belonging to a multilink arrangement.
 Note that network protocols that are not sent using multilink headers
 cannot be sequenced.  (And consequently will be delivered in any
 convenient way).
 For example, consider the case in Figure 1.  Link 1 has negotiated
 network layers NL 1, NL 2, and MP between two systems.  The two
 systems then negotiate MP over Link 2.
 Frames received on link 1 are demultiplexed at the data link layer
 according the PPP network protocol identifier and can be sent to NL
 1, NL 2, or MP.  Link 2 will accept frames with all network protocol
 identifiers that Link 1 does.
 Frames received by MP are further demultiplexed at the network layer
 according to the PPP network protocol identifier and sent to NL 1 or
 NL 2.  Any frames received by MP for any other network layer
 protocols are rejected using the normal protocol reject mechanism.

Sklower, Lloyd, McGregor & Carr [Page 5] RFC 1717 PPP Multilink November 1994

                    Figure 1.  Multilink Overview.
   Network Layer
                  ______           ______
                 /      \         /      \
                |  NL 1  |       |  NL 2  |
                 \______/         \______/
                   | | |             | | |
                   | | +-------------o-o-o-+
                   | +------+  +-----+ | | |
                   |        |  |       | | |
                   | +------o--o-------+ + |
                   | |      |__|_        | |
                   | |     /      \      | |
                   | |    |  MLCP  | <--- Link Layer
                   | |     \______/    Demultiplexing
                   | |        |          | |
                   | |        |          | |
                   | |        | <--- Virtual Link
                   | |        |          | |
                   | |        |          | |
                   | |        |          | |
                   | |        +          | |
                ___|_|        |       ___|_|
               /      \       |      /      \
              |   LCP  |------+-----|  LCP   | <--- Link Layer
               \______/              \______/       Demultiplexing
                  |                      |
                  |                      |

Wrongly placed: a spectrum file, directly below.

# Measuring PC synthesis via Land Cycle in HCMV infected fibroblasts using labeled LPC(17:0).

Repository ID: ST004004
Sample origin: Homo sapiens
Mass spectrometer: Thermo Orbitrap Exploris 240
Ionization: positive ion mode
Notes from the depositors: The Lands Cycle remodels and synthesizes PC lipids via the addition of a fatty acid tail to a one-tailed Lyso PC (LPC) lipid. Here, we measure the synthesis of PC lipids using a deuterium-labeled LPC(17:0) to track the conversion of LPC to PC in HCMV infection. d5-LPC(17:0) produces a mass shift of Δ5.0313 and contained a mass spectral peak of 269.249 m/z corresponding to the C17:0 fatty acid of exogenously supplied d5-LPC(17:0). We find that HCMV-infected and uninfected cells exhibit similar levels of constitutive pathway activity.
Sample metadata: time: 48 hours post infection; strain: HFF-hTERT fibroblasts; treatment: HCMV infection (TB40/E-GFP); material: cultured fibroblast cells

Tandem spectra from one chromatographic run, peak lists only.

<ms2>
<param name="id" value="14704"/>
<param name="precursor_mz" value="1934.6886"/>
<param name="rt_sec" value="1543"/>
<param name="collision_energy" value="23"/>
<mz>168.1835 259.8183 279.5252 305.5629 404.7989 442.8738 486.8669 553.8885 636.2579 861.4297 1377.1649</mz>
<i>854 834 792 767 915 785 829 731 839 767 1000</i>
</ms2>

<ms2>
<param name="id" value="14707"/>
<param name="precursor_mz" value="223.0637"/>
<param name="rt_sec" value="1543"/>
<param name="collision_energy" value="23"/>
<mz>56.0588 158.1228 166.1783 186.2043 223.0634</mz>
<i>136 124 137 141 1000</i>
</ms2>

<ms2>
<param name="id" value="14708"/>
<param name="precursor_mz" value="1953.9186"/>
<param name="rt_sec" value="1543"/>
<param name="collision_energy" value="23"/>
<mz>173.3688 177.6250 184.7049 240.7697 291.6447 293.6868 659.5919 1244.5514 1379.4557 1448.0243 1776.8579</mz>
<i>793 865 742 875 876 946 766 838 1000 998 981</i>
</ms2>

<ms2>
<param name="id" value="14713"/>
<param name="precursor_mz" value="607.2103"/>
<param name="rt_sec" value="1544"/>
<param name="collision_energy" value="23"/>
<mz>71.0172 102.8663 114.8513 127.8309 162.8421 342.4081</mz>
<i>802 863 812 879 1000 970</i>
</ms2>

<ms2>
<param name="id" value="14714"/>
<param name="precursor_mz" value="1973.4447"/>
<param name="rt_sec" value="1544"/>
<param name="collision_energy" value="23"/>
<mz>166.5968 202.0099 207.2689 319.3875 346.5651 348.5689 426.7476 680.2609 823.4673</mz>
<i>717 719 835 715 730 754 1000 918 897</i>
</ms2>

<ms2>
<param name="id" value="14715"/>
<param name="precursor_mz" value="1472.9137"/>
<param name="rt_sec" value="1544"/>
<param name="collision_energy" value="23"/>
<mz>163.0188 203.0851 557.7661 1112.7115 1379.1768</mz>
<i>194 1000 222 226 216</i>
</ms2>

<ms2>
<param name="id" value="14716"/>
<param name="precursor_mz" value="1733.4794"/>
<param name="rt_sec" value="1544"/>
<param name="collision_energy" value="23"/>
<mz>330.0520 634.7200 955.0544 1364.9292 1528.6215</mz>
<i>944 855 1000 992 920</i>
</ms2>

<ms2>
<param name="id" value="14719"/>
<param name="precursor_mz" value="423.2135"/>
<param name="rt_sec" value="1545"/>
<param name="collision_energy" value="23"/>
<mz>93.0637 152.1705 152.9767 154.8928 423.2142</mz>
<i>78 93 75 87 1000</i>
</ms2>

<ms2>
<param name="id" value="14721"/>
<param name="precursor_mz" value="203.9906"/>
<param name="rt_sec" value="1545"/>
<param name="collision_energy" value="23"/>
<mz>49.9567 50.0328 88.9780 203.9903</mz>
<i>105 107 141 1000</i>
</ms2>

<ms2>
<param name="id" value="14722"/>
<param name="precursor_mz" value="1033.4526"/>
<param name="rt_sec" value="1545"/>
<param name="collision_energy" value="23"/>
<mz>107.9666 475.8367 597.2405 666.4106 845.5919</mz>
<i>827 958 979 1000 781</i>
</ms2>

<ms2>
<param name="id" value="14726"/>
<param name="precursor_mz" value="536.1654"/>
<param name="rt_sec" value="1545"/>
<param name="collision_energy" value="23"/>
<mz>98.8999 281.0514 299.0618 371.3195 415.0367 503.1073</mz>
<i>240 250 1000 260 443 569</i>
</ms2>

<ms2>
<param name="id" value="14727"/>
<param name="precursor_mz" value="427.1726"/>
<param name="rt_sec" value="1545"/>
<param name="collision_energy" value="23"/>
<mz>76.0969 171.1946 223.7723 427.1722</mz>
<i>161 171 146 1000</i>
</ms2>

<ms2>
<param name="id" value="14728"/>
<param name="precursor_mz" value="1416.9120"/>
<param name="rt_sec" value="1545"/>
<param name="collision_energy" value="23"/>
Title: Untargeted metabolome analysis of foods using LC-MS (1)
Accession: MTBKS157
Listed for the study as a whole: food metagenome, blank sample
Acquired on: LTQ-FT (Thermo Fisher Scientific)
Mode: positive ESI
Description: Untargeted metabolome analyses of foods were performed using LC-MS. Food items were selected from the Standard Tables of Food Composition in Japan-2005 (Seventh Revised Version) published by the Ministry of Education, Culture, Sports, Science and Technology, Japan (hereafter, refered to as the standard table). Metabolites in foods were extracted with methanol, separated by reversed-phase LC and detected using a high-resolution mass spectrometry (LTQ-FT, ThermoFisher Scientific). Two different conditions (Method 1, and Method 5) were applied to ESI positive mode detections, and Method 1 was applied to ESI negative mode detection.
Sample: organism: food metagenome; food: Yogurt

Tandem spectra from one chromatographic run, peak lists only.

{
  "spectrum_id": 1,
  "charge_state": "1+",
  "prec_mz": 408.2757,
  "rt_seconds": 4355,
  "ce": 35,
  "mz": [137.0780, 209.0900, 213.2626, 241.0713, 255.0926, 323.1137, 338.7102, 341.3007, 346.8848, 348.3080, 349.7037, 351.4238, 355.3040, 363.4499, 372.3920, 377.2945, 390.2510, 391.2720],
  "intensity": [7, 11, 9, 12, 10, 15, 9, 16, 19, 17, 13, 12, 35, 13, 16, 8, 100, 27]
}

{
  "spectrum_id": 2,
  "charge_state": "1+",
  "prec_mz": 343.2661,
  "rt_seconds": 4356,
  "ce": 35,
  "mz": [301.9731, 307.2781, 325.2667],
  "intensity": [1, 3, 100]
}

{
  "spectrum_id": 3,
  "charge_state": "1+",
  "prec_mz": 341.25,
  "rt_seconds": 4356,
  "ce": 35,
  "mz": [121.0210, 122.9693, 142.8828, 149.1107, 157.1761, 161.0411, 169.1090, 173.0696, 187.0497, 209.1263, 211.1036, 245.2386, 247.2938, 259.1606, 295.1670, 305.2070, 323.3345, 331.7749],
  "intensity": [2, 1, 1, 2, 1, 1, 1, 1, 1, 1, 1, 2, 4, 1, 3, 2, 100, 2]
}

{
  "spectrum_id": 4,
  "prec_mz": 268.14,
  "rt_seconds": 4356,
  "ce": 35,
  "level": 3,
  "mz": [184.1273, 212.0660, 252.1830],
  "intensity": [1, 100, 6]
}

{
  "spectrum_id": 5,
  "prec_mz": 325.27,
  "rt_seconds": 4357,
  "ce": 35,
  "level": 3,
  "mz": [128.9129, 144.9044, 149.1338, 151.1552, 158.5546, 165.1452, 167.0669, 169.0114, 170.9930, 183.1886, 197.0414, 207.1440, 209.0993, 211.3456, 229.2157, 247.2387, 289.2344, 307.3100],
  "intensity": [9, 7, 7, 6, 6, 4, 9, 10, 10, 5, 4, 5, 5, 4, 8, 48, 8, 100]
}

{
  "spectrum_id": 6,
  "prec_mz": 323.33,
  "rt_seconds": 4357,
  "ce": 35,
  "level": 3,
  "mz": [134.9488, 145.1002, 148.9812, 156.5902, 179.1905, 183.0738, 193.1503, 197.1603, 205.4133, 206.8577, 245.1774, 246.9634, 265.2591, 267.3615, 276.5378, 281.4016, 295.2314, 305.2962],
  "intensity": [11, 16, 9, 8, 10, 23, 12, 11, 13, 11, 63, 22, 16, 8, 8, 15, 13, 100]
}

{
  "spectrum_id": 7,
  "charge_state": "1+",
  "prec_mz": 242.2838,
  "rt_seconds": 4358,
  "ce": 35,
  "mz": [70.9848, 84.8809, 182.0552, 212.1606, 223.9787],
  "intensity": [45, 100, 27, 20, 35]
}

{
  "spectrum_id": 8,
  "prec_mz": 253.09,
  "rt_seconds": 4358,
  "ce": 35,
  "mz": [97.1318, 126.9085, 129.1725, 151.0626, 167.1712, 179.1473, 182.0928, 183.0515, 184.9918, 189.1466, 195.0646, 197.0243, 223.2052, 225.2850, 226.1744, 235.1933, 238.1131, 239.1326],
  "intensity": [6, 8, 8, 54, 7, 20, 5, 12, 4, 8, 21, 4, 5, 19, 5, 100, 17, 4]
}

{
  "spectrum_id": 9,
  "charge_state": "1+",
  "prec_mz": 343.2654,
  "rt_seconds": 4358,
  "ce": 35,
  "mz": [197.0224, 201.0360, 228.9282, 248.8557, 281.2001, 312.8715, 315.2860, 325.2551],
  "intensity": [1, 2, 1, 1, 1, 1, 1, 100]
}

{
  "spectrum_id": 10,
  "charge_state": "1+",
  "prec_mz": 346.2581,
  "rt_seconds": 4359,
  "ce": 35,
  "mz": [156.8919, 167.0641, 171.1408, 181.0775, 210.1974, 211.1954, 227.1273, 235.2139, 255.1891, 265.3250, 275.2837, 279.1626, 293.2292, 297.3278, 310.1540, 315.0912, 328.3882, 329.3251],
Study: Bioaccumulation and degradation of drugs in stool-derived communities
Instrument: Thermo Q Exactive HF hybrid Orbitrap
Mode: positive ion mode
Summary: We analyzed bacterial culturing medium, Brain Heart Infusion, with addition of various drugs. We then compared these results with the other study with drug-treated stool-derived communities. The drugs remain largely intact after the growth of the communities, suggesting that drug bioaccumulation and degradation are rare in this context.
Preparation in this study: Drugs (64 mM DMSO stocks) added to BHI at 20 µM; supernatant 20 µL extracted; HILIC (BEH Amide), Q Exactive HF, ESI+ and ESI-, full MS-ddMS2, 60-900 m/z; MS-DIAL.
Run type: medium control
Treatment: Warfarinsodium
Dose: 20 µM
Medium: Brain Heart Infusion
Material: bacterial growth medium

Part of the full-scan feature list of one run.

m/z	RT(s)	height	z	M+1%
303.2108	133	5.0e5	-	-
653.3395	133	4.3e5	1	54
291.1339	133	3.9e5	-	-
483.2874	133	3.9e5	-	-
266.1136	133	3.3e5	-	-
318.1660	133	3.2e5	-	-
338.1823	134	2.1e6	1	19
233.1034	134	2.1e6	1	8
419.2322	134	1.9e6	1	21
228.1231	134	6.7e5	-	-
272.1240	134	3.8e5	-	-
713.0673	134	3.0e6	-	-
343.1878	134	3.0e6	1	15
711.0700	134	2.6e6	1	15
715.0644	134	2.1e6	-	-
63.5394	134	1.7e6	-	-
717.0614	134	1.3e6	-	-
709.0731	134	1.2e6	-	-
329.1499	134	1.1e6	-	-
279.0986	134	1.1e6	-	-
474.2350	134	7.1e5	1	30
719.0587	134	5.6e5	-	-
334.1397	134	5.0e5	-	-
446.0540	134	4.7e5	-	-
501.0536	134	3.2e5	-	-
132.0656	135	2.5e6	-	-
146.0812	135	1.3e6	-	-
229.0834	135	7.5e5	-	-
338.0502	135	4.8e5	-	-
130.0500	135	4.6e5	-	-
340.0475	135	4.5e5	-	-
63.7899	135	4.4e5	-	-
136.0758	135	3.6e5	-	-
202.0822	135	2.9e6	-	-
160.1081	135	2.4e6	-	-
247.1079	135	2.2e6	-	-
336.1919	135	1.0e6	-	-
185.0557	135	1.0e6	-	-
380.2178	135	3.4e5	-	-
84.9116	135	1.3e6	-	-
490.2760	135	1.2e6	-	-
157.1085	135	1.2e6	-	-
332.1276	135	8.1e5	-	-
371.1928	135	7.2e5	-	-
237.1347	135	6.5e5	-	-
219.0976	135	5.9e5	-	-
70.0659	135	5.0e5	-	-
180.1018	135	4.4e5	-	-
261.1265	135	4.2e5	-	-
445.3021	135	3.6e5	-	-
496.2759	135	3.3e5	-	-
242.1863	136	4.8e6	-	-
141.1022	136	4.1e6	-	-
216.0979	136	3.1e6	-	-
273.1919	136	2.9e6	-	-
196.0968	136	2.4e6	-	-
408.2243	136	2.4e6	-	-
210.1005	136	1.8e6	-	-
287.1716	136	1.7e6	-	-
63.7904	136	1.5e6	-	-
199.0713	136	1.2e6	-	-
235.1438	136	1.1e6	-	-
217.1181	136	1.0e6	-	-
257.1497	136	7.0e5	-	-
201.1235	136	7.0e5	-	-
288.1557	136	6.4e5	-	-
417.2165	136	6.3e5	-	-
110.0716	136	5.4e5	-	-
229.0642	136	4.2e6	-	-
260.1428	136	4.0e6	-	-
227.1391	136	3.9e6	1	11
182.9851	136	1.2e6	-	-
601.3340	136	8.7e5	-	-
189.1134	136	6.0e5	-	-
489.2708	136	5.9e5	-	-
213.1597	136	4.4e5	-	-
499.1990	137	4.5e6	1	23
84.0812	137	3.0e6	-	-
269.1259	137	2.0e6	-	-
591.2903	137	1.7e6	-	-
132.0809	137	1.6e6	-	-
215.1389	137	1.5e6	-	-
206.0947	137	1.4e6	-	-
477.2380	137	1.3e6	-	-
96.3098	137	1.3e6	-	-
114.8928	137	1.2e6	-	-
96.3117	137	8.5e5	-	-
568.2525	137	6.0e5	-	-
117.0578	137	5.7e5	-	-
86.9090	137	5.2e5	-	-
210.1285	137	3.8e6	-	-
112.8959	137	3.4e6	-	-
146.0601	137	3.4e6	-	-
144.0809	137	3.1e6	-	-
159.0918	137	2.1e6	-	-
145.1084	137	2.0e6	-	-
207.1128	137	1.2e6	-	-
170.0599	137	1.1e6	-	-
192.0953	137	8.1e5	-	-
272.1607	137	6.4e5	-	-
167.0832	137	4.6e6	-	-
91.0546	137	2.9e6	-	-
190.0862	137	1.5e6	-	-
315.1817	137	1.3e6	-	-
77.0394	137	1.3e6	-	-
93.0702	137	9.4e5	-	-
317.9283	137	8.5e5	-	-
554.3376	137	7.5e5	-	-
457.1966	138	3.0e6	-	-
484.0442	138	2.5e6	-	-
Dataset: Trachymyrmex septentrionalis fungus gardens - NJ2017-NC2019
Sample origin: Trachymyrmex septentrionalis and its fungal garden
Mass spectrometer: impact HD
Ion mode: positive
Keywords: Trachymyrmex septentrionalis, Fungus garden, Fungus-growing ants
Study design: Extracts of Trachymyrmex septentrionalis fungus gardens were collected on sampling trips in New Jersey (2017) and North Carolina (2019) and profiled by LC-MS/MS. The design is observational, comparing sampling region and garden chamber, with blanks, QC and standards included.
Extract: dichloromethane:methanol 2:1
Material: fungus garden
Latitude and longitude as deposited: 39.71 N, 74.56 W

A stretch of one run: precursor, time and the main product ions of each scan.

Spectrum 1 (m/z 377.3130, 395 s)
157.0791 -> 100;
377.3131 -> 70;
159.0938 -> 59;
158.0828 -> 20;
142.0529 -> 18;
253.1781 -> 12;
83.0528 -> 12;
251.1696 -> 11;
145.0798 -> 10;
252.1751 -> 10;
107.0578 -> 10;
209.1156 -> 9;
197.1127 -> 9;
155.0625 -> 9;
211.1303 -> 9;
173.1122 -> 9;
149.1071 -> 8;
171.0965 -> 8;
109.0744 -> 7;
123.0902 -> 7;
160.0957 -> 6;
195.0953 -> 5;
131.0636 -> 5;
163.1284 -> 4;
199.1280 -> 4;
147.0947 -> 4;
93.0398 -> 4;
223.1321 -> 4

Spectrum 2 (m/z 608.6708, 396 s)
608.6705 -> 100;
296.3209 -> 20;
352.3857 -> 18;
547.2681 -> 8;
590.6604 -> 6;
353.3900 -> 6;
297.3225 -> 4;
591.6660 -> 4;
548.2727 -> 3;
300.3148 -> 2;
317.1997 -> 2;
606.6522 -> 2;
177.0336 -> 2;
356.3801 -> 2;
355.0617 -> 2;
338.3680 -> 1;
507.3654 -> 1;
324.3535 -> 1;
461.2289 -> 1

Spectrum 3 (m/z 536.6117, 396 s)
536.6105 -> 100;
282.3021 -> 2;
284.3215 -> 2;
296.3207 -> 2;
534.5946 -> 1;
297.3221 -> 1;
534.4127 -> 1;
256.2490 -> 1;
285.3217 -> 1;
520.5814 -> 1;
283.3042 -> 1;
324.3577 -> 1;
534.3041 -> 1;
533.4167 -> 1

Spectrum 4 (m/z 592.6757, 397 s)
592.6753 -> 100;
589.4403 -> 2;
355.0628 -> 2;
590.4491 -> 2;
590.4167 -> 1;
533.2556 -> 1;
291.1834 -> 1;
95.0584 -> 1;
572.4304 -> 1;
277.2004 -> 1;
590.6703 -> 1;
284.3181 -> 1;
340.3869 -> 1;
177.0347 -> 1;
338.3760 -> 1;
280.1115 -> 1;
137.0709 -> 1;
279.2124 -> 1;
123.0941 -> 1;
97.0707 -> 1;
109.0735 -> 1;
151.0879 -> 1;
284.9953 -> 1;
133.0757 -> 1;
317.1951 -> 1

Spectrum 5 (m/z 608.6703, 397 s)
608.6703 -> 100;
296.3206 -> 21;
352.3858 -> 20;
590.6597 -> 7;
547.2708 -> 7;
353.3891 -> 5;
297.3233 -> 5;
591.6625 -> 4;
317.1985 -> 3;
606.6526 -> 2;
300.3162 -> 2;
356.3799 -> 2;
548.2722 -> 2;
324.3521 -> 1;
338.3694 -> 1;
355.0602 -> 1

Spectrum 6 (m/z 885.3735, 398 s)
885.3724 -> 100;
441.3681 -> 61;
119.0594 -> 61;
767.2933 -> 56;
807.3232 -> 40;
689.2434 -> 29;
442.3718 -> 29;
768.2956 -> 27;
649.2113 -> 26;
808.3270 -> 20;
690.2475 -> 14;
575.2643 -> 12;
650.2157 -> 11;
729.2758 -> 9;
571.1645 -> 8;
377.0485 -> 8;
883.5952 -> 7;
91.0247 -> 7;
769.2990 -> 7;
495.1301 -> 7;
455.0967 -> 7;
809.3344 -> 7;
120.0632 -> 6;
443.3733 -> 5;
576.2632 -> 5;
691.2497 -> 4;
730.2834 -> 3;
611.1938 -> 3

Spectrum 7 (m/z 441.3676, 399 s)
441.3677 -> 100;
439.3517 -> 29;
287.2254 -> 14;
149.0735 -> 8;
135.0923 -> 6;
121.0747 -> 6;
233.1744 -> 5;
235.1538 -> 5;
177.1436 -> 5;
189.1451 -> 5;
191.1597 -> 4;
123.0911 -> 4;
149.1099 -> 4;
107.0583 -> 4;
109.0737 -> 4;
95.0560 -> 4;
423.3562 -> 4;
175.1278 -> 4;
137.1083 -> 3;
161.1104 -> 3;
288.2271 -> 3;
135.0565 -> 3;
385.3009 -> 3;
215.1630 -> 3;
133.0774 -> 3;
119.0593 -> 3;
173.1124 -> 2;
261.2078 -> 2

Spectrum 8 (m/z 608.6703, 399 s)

Link 1                 Link 2

3. Packet Formats

 In this section we describe the layout of individual fragments, which
 are the "packets" in the Multilink Protocol.  Network Protocol
 packets are first encapsulated (but not framed) according to normal
 PPP procedures, and large packets are broken up into multiple
 segments sized appropriately for the multiple physical links.  A new
 PPP header consisting of the Multilink Protocol Identifier, and the
 Multilink header is inserted before each section.  (Thus the first
 fragment of a multilink packet in PPP will have two headers, one for
 the fragment, followed by the header for the packet itself).

Sklower, Lloyd, McGregor & Carr [Page 6] RFC 1717 PPP Multilink November 1994

 Systems implementing the multilink procedure are not required to
 fragment small packets.  There is also no requirement that the
 segments be of equal sizes, or that packets must be broken up at all.
 A possible strategy for contending with member links of differing
 transmission rates would be to divide the packets into segments
 proportion to the transmission rates.  Another strategy might be to
 divide them into many equal fragments and distribute multiple
 fragments per link, the numbers being proportional to the relative
 speeds of the links.
 PPP multilink fragments are encapsulated using the protocol
 identifier 0x00-0x3d.  Following the protocol identifier is a four
 byte header containing a sequence number, and two one bit fields
 indicating that the fragment begins a packet or terminates a packet.
 After negotiation of an additional PPP LCP option, the four byte
 header may be optionally replaced by a two byte header with only a 12
 bit sequence space.  Address & Control and Protocol ID compression
 are assumed to be in effect.  Individual fragments will, therefore,
 have the following format:
           Figure 2:  Long Sequence Number Fragment Format.
 PPP Header:  | Address 0xff  | Control 0x03  |
              | PID(H)  0x00  | PID(L)  0x3d  |
 MP Header:   |B|E|0|0|0|0|0|0|sequence number|
              |      sequence number (L)      |
              |        fragment data          |
              |               .               |
              |               .               |
              |               .               |
 PPP FCS:     |              FCS              |

Sklower, Lloyd, McGregor & Carr [Page 7] RFC 1717 PPP Multilink November 1994

           Figure 3:  Short Sequence Number Fragment Format.
 PPP Header:  | Address 0xff  | Control 0x03  |
              | PID(H)  0x00  | PID(L)  0x3d  |
 MP Header:   |B|E|0|0|    sequence number    |
              |    fragment data              |
              |               .               |
              |               .               |
              |               .               |
 PPP FCS:     |              FCS              |
 The (B)eginning fragment bit is a one bit field set to 1 on the first